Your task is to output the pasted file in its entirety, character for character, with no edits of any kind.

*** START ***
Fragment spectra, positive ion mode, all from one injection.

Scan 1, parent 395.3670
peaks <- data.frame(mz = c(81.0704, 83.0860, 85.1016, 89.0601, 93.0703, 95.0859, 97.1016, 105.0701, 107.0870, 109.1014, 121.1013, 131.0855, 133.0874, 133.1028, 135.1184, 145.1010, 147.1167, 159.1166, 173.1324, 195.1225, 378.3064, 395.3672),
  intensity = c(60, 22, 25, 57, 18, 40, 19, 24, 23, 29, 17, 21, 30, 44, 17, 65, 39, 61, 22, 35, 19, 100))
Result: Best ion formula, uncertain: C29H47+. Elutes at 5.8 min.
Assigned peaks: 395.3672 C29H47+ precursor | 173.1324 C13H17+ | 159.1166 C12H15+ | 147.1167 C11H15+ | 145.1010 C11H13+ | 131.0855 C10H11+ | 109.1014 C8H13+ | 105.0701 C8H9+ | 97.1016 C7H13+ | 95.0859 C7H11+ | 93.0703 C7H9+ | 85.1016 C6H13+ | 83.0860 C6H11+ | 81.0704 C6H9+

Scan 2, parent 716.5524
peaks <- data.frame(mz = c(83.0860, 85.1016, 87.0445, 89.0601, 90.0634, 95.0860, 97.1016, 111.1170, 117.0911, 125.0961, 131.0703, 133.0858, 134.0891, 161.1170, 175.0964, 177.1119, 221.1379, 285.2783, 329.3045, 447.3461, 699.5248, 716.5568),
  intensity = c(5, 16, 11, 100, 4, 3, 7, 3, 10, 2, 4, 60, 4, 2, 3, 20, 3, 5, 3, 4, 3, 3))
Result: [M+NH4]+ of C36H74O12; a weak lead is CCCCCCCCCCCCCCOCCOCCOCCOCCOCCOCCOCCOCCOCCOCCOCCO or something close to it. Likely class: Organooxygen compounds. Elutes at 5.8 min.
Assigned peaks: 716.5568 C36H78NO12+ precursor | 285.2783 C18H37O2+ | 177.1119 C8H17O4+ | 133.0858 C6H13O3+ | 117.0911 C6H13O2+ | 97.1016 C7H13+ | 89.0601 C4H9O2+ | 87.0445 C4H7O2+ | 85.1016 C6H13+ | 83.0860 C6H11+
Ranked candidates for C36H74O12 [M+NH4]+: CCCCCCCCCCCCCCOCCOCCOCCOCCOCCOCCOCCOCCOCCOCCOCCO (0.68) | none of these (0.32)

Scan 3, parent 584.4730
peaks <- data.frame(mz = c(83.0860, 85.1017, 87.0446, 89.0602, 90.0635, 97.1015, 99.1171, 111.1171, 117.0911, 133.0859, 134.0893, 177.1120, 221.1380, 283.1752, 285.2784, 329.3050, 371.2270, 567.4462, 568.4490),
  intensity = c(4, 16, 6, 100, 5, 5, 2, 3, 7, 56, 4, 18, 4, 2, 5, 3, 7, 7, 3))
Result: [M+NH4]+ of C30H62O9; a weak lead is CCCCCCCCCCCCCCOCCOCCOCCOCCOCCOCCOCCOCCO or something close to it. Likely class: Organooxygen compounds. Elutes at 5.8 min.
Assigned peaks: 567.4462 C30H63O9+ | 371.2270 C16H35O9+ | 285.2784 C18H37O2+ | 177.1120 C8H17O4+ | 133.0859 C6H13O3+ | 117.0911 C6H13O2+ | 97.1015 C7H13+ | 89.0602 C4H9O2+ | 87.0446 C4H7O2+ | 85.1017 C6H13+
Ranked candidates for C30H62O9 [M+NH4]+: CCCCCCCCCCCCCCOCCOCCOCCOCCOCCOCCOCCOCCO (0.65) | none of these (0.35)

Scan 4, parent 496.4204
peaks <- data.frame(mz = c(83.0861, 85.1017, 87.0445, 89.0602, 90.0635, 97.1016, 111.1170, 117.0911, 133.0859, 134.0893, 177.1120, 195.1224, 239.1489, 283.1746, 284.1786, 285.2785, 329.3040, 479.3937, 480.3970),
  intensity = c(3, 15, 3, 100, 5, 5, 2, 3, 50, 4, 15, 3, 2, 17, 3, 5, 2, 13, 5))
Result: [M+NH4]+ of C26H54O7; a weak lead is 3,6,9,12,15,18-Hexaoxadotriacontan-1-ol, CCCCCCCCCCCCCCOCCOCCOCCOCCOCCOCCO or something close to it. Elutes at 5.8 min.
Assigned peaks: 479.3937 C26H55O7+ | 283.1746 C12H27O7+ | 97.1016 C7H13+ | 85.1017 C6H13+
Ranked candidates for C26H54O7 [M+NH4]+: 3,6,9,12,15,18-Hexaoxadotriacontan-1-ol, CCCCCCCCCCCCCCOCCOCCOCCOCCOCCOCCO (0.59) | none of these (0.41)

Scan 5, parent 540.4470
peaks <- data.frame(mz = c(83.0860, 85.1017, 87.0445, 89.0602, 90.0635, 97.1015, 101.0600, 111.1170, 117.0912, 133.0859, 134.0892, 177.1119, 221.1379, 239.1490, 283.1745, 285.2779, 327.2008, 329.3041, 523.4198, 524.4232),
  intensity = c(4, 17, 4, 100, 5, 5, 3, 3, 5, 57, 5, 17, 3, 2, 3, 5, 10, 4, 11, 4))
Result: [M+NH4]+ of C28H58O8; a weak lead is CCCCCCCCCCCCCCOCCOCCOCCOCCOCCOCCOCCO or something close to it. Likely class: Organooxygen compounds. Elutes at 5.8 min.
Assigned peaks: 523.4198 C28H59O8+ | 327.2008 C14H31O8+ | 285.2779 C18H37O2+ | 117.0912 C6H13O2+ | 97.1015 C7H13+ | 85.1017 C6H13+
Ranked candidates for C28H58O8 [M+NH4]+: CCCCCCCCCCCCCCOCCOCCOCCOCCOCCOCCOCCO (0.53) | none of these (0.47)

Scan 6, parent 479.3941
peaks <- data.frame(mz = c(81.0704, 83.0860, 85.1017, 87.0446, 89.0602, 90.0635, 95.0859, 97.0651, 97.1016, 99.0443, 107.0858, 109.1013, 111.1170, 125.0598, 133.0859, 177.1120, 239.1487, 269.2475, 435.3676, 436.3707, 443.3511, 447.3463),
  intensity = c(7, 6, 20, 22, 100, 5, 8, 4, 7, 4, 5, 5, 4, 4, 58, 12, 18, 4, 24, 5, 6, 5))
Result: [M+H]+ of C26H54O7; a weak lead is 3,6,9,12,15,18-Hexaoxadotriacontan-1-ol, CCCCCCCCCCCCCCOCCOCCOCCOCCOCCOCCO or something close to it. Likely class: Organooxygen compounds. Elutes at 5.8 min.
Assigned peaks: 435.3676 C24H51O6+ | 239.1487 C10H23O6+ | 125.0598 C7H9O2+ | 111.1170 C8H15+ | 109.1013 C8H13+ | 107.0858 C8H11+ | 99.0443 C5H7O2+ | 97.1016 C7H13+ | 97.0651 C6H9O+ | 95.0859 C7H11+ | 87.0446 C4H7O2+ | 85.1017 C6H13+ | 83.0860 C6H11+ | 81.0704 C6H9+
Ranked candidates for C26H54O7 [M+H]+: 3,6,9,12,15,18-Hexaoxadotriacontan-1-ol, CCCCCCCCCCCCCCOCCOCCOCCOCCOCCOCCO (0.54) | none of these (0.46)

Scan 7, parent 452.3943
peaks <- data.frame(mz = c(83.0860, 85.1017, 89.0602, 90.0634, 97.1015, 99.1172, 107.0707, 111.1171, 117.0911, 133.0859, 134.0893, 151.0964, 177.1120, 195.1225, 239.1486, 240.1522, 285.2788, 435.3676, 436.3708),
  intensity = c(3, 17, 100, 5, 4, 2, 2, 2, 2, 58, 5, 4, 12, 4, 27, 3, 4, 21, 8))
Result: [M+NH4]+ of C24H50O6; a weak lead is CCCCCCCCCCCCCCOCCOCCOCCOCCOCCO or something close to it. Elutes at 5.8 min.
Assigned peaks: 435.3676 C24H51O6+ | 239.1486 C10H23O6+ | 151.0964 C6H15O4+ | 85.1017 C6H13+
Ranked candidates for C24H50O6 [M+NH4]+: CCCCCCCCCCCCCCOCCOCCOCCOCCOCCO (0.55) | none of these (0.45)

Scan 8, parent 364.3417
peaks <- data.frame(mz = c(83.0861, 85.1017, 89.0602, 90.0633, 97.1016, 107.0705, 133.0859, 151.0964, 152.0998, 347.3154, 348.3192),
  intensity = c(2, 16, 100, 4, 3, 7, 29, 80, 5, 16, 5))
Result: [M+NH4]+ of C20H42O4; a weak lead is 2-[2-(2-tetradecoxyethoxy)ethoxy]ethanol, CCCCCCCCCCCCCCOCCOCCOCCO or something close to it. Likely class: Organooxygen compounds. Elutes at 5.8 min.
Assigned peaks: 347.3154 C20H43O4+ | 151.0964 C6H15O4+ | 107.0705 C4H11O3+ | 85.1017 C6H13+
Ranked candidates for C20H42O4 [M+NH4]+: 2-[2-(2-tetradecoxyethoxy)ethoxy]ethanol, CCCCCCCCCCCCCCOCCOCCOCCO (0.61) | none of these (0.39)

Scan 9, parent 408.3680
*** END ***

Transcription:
Fragment spectra, positive ion mode, all from one injection.

Scan 1, parent 395.3670
peaks <- data.frame(mz = c(81.0704, 83.0860, 85.1016, 89.0601, 93.0703, 95.0859, 97.1016, 105.0701, 107.0870, 109.1014, 121.1013, 131.0855, 133.0874, 133.1028, 135.1184, 145.1010, 147.1167, 159.1166, 173.1324, 195.1225, 378.3064, 395.3672),
  intensity = c(60, 22, 25, 57, 18, 40, 19, 24, 23, 29, 17, 21, 30, 44, 17, 65, 39, 61, 22, 35, 19, 100))
Result: Best ion formula, uncertain: C29H47+. Elutes at 5.8 min.
Assigned peaks: 395.3672 C29H47+ precursor | 173.1324 C13H17+ | 159.1166 C12H15+ | 147.1167 C11H15+ | 145.1010 C11H13+ | 131.0855 C10H11+ | 109.1014 C8H13+ | 105.0701 C8H9+ | 97.1016 C7H13+ | 95.0859 C7H11+ | 93.0703 C7H9+ | 85.1016 C6H13+ | 83.0860 C6H11+ | 81.0704 C6H9+

Scan 2, parent 716.5524
peaks <- data.frame(mz = c(83.0860, 85.1016, 87.0445, 89.0601, 90.0634, 95.0860, 97.1016, 111.1170, 117.0911, 125.0961, 131.0703, 133.0858, 134.0891, 161.1170, 175.0964, 177.1119, 221.1379, 285.2783, 329.3045, 447.3461, 699.5248, 716.5568),
  intensity = c(5, 16, 11, 100, 4, 3, 7, 3, 10, 2, 4, 60, 4, 2, 3, 20, 3, 5, 3, 4, 3, 3))
Result: [M+NH4]+ of C36H74O12; a weak lead is CCCCCCCCCCCCCCOCCOCCOCCOCCOCCOCCOCCOCCOCCOCCOCCO or something close to it. Likely class: Organooxygen compounds. Elutes at 5.8 min.
Assigned peaks: 716.5568 C36H78NO12+ precursor | 285.2783 C18H37O2+ | 177.1119 C8H17O4+ | 133.0858 C6H13O3+ | 117.0911 C6H13O2+ | 97.1016 C7H13+ | 89.0601 C4H9O2+ | 87.0445 C4H7O2+ | 85.1016 C6H13+ | 83.0860 C6H11+
Ranked candidates for C36H74O12 [M+NH4]+: CCCCCCCCCCCCCCOCCOCCOCCOCCOCCOCCOCCOCCOCCOCCOCCO (0.68) | none of these (0.32)

Scan 3, parent 584.4730
peaks <- data.frame(mz = c(83.0860, 85.1017, 87.0446, 89.0602, 90.0635, 97.1015, 99.1171, 111.1171, 117.0911, 133.0859, 134.0893, 177.1120, 221.1380, 283.1752, 285.2784, 329.3050, 371.2270, 567.4462, 568.4490),
  intensity = c(4, 16, 6, 100, 5, 5, 2, 3, 7, 56, 4, 18, 4, 2, 5, 3, 7, 7, 3))
Result: [M+NH4]+ of C30H62O9; a weak lead is CCCCCCCCCCCCCCOCCOCCOCCOCCOCCOCCOCCOCCO or something close to it. Likely class: Organooxygen compounds. Elutes at 5.8 min.
Assigned peaks: 567.4462 C30H63O9+ | 371.2270 C16H35O9+ | 285.2784 C18H37O2+ | 177.1120 C8H17O4+ | 133.0859 C6H13O3+ | 117.0911 C6H13O2+ | 97.1015 C7H13+ | 89.0602 C4H9O2+ | 87.0446 C4H7O2+ | 85.1017 C6H13+
Ranked candidates for C30H62O9 [M+NH4]+: CCCCCCCCCCCCCCOCCOCCOCCOCCOCCOCCOCCOCCO (0.65) | none of these (0.35)

Scan 4, parent 496.4204
peaks <- data.frame(mz = c(83.0861, 85.1017, 87.0445, 89.0602, 90.0635, 97.1016, 111.1170, 117.0911, 133.0859, 134.0893, 177.1120, 195.1224, 239.1489, 283.1746, 284.1786, 285.2785, 329.3040, 479.3937, 480.3970),
  intensity = c(3, 15, 3, 100, 5, 5, 2, 3, 50, 4, 15, 3, 2, 17, 3, 5, 2, 13, 5))
Result: [M+NH4]+ of C26H54O7; a weak lead is 3,6,9,12,15,18-Hexaoxadotriacontan-1-ol, CCCCCCCCCCCCCCOCCOCCOCCOCCOCCOCCO or something close to it. Elutes at 5.8 min.
Assigned peaks: 479.3937 C26H55O7+ | 283.1746 C12H27O7+ | 97.1016 C7H13+ | 85.1017 C6H13+
Ranked candidates for C26H54O7 [M+NH4]+: 3,6,9,12,15,18-Hexaoxadotriacontan-1-ol, CCCCCCCCCCCCCCOCCOCCOCCOCCOCCOCCO (0.59) | none of these (0.41)

Scan 5, parent 540.4470
peaks <- data.frame(mz = c(83.0860, 85.1017, 87.0445, 89.0602, 90.0635, 97.1015, 101.0600, 111.1170, 117.0912, 133.0859, 134.0892, 177.1119, 221.1379, 239.1490, 283.1745, 285.2779, 327.2008, 329.3041, 523.4198, 524.4232),
  intensity = c(4, 17, 4, 100, 5, 5, 3, 3, 5, 57, 5, 17, 3, 2, 3, 5, 10, 4, 11, 4))
Result: [M+NH4]+ of C28H58O8; a weak lead is CCCCCCCCCCCCCCOCCOCCOCCOCCOCCOCCOCCO or something close to it. Likely class: Organooxygen compounds. Elutes at 5.8 min.
Assigned peaks: 523.4198 C28H59O8+ | 327.2008 C14H31O8+ | 285.2779 C18H37O2+ | 117.0912 C6H13O2+ | 97.1015 C7H13+ | 85.1017 C6H13+
Ranked candidates for C28H58O8 [M+NH4]+: CCCCCCCCCCCCCCOCCOCCOCCOCCOCCOCCOCCO (0.53) | none of these (0.47)

Scan 6, parent 479.3941
peaks <- data.frame(mz = c(81.0704, 83.0860, 85.1017, 87.0446, 89.0602, 90.0635, 95.0859, 97.0651, 97.1016, 99.0443, 107.0858, 109.1013, 111.1170, 125.0598, 133.0859, 177.1120, 239.1487, 269.2475, 435.3676, 436.3707, 443.3511, 447.3463),
  intensity = c(7, 6, 20, 22, 100, 5, 8, 4, 7, 4, 5, 5, 4, 4, 58, 12, 18, 4, 24, 5, 6, 5))
Result: [M+H]+ of C26H54O7; a weak lead is 3,6,9,12,15,18-Hexaoxadotriacontan-1-ol, CCCCCCCCCCCCCCOCCOCCOCCOCCOCCOCCO or something close to it. Likely class: Organooxygen compounds. Elutes at 5.8 min.
Assigned peaks: 435.3676 C24H51O6+ | 239.1487 C10H23O6+ | 125.0598 C7H9O2+ | 111.1170 C8H15+ | 109.1013 C8H13+ | 107.0858 C8H11+ | 99.0443 C5H7O2+ | 97.1016 C7H13+ | 97.0651 C6H9O+ | 95.0859 C7H11+ | 87.0446 C4H7O2+ | 85.1017 C6H13+ | 83.0860 C6H11+ | 81.0704 C6H9+
Ranked candidates for C26H54O7 [M+H]+: 3,6,9,12,15,18-Hexaoxadotriacontan-1-ol, CCCCCCCCCCCCCCOCCOCCOCCOCCOCCOCCO (0.54) | none of these (0.46)

Scan 7, parent 452.3943
peaks <- data.frame(mz = c(83.0860, 85.1017, 89.0602, 90.0634, 97.1015, 99.1172, 107.0707, 111.1171, 117.0911, 133.0859, 134.0893, 151.0964, 177.1120, 195.1225, 239.1486, 240.1522, 285.2788, 435.3676, 436.3708),
  intensity = c(3, 17, 100, 5, 4, 2, 2, 2, 2, 58, 5, 4, 12, 4, 27, 3, 4, 21, 8))
Result: [M+NH4]+ of C24H50O6; a weak lead is CCCCCCCCCCCCCCOCCOCCOCCOCCOCCO or something close to it. Elutes at 5.8 min.
Assigned peaks: 435.3676 C24H51O6+ | 239.1486 C10H23O6+ | 151.0964 C6H15O4+ | 85.1017 C6H13+
Ranked candidates for C24H50O6 [M+NH4]+: CCCCCCCCCCCCCCOCCOCCOCCOCCOCCO (0.55) | none of these (0.45)

Scan 8, parent 364.3417
peaks <- data.frame(mz = c(83.0861, 85.1017, 89.0602, 90.0633, 97.1016, 107.0705, 133.0859, 151.0964, 152.0998, 347.3154, 348.3192),
  intensity = c(2, 16, 100, 4, 3, 7, 29, 80, 5, 16, 5))
Result: [M+NH4]+ of C20H42O4; a weak lead is 2-[2-(2-tetradecoxyethoxy)ethoxy]ethanol, CCCCCCCCCCCCCCOCCOCCOCCO or something close to it. Likely class: Organooxygen compounds. Elutes at 5.8 min.
Assigned peaks: 347.3154 C20H43O4+ | 151.0964 C6H15O4+ | 107.0705 C4H11O3+ | 85.1017 C6H13+
Ranked candidates for C20H42O4 [M+NH4]+: 2-[2-(2-tetradecoxyethoxy)ethoxy]ethanol, CCCCCCCCCCCCCCOCCOCCOCCO (0.61) | none of these (0.39)

Scan 9, parent 408.3680